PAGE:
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Dental occlusion and head combat in Permian anomodonts Tiarajudens and Anomocephalus (free pdf)

Ben Creisler

A new paper in open access:

Juan Carlos Cisneros, Fernando Abdala, Tea Jashashvili, Ana de
Oliveira Bueno, Paula Dentzien-Dias (2015)
Tiarajudens eccentricus and Anomocephalus africanus, two bizarre
anomodonts (Synapsida, Therapsida) with dental occlusion from the
Permian of Gondwana.
Royal Society Open Science 2:150090
DOI: 10.1098/rsos.150090

Anomodontia was a highly successful tetrapod clade during the Permian
and the Triassic. New morphological information regarding two bizarre
basal anomodonts is provided and their palaeoecological significance
is explored. The osteology of the recently discovered Tiarajudens
eccentricus Cisneros et al. 2011, from the Brazilian Permian, is
described in detail. The taxon exhibits unusual postcranial features,
including the presence of gastralia. Additional preparation and
computed tomography scans of the holotype of Anomocephalus africanus
Modesto et al. 1999 discovered in the Karoo Basin of South Africa
allow a reappraisal of this genus. Anomocephalus is similar to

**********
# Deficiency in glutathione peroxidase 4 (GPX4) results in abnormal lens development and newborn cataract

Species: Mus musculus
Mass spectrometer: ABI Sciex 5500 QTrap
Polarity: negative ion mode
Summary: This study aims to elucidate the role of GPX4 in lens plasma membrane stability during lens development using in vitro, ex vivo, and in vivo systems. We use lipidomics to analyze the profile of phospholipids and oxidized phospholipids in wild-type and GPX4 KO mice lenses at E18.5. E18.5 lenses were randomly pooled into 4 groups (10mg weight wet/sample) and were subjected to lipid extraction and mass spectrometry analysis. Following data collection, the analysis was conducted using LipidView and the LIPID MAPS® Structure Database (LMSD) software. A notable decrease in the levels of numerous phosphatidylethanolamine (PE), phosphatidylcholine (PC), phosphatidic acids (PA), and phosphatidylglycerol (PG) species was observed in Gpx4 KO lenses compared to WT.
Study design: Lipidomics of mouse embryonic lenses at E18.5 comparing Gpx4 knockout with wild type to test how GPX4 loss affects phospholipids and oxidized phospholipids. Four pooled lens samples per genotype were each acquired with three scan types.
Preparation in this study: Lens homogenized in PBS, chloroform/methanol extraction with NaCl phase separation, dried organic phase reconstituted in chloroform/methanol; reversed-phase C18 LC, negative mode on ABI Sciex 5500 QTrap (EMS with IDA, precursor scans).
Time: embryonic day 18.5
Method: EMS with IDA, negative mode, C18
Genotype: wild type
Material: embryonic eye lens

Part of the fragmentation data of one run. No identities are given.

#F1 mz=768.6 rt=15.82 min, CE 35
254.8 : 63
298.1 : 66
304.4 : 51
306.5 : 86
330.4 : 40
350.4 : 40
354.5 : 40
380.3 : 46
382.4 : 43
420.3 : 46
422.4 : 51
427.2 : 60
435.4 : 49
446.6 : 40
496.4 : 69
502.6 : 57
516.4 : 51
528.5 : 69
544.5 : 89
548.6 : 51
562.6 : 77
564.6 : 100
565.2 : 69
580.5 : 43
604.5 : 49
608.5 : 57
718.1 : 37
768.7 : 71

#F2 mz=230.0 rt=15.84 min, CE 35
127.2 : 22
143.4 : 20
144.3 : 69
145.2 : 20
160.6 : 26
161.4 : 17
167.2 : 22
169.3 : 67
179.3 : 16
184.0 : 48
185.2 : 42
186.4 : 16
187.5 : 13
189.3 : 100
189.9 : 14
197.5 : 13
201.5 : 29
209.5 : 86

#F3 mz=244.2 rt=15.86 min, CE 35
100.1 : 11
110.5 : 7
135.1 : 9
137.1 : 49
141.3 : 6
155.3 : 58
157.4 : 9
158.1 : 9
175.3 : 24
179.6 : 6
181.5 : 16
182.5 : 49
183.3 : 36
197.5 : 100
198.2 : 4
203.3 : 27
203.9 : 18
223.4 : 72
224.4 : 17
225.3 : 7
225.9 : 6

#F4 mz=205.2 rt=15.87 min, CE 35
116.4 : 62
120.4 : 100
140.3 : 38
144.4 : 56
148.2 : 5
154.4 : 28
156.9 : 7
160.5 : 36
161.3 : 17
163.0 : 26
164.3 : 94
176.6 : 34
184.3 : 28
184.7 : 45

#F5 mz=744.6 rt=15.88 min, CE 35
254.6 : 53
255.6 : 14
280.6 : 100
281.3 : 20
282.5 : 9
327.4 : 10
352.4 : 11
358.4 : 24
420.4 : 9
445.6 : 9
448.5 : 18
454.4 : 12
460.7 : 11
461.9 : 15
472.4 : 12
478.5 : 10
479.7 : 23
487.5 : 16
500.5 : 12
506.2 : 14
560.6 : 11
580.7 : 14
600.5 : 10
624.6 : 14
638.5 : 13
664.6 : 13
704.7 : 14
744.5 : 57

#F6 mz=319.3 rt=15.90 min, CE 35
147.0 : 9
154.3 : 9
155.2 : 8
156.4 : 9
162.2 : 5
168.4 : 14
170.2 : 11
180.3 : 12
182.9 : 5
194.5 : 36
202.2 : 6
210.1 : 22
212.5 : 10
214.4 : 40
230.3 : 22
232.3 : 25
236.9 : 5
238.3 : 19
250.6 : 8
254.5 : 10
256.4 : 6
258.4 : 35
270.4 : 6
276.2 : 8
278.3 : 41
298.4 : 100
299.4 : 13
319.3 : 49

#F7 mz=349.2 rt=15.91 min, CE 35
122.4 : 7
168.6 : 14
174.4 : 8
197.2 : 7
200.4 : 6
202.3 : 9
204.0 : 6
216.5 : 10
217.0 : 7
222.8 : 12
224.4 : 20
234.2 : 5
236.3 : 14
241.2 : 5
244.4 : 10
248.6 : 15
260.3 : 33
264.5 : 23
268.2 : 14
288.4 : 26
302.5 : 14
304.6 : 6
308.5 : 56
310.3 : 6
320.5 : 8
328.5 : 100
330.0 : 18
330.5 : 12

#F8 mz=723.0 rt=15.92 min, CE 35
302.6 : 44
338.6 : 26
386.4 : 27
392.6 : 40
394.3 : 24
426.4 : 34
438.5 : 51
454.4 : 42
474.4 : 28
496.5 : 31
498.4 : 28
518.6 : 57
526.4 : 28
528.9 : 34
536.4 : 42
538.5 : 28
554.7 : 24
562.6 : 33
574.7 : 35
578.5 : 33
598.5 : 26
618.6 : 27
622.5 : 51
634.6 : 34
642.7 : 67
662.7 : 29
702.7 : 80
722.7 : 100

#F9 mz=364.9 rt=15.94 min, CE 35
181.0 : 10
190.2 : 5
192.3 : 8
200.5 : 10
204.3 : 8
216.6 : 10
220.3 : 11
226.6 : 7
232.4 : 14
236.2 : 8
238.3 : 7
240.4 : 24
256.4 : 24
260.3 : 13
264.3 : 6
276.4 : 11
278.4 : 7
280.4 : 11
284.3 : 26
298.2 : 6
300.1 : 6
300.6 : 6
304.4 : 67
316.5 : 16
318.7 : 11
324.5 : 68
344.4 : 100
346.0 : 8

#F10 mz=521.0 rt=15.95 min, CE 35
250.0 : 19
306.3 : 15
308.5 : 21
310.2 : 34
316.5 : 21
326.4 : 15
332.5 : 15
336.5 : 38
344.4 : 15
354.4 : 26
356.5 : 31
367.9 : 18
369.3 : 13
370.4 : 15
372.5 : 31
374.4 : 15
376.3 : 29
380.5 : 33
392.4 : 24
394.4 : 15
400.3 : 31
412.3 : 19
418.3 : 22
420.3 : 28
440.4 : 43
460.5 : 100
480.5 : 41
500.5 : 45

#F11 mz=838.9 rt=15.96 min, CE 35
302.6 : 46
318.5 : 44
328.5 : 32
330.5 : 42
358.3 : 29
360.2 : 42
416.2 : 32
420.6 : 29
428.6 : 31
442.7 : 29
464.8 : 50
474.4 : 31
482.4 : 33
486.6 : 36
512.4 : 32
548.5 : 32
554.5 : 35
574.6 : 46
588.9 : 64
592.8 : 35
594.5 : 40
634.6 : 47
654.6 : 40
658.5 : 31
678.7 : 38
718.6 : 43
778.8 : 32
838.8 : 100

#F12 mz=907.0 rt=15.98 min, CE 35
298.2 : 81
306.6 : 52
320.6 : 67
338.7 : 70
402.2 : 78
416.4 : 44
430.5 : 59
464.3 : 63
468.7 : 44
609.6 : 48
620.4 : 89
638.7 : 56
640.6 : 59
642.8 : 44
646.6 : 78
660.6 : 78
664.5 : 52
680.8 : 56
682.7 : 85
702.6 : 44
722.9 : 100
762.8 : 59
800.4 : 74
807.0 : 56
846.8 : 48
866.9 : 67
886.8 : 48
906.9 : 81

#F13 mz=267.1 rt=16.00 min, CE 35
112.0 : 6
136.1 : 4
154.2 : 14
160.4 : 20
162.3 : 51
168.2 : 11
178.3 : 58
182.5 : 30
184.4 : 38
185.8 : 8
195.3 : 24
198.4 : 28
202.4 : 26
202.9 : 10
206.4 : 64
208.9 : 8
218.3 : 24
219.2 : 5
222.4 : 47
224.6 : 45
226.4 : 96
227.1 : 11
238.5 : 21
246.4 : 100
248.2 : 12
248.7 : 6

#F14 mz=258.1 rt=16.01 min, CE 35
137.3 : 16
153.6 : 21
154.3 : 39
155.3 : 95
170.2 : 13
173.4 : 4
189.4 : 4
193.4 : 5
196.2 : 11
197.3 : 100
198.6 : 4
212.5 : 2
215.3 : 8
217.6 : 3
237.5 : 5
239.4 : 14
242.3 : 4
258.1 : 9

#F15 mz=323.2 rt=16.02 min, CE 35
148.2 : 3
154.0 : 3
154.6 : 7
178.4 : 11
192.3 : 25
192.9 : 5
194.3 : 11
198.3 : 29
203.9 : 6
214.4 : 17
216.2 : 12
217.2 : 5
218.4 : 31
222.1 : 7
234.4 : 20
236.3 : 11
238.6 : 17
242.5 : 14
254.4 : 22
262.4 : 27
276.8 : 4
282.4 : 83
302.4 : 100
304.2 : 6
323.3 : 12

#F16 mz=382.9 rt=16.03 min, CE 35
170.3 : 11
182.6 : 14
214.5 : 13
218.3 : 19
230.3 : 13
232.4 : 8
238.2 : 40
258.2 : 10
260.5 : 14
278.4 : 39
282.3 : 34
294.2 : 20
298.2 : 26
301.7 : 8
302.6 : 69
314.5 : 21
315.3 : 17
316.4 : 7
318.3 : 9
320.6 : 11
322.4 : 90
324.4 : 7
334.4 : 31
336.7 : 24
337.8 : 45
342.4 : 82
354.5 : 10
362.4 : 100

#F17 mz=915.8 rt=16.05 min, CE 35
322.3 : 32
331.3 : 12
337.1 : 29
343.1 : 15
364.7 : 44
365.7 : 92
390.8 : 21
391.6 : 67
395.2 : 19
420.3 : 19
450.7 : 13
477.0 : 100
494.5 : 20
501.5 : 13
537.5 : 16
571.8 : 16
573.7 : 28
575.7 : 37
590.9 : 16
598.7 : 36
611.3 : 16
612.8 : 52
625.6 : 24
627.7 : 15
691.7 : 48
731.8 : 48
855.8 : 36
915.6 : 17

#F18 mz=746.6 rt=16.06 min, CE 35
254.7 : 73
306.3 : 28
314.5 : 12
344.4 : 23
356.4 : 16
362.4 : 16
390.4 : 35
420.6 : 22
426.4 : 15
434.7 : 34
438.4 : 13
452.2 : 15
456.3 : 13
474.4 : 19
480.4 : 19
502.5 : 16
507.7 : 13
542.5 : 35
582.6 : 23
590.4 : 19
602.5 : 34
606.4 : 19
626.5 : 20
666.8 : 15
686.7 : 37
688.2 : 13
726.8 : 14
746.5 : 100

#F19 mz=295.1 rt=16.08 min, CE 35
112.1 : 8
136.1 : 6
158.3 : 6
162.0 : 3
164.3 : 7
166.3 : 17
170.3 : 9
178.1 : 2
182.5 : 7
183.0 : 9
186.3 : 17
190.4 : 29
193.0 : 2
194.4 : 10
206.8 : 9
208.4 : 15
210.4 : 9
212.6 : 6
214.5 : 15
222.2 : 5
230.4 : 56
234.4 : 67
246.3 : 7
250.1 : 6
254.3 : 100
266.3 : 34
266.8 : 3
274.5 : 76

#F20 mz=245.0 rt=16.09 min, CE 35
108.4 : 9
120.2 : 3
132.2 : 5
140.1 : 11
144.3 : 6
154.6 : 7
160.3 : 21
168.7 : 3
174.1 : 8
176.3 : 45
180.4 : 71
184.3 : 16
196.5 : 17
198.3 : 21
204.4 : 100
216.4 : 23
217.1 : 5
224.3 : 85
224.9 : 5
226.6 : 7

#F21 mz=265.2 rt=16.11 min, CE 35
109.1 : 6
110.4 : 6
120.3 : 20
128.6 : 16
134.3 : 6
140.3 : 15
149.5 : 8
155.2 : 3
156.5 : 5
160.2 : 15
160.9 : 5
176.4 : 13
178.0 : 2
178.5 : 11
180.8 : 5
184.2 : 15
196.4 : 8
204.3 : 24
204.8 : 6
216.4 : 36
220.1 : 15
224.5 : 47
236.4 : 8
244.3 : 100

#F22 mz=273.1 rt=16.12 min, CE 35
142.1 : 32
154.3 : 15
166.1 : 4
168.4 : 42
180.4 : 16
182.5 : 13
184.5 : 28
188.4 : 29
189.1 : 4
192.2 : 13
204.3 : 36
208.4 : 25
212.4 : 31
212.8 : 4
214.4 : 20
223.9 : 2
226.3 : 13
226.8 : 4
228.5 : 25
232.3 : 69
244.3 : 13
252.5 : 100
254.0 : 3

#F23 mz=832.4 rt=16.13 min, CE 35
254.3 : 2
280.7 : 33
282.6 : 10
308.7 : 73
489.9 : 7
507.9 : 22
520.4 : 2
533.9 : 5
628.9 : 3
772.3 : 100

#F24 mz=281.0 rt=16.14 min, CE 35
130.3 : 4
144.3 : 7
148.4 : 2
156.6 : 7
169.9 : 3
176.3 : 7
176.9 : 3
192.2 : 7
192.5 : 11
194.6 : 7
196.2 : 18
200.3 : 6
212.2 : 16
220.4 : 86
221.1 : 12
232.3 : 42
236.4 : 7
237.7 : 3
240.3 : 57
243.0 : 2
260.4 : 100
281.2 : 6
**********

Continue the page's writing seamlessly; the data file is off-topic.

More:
Tiarajudens with regard to several traits, including a battery of
large, transversally expanded, palatal teeth. Molariform teeth are
present in the mandible of the African taxon, providing additional
insight into the function of the earliest tooth-occlusion mechanism
known in therapsids. At least two waves of tooth replacement can be
recognized in the palate of Anomocephalus. The outsized, blade-like
caniniforms of the herbivorous Tiarajudens allow several non-exclusive
ecological interpretations, among which we favour intraspecific
display or combat. This behaviour was an alternative to the
head-butting practised by the contemporary dinocephalians. Combat
specializations that are considered typical of Cenozoic herbivores
likely evolved during the Middle Permian, at the time the first
communities with diverse, abundant tetrapod herbivores were being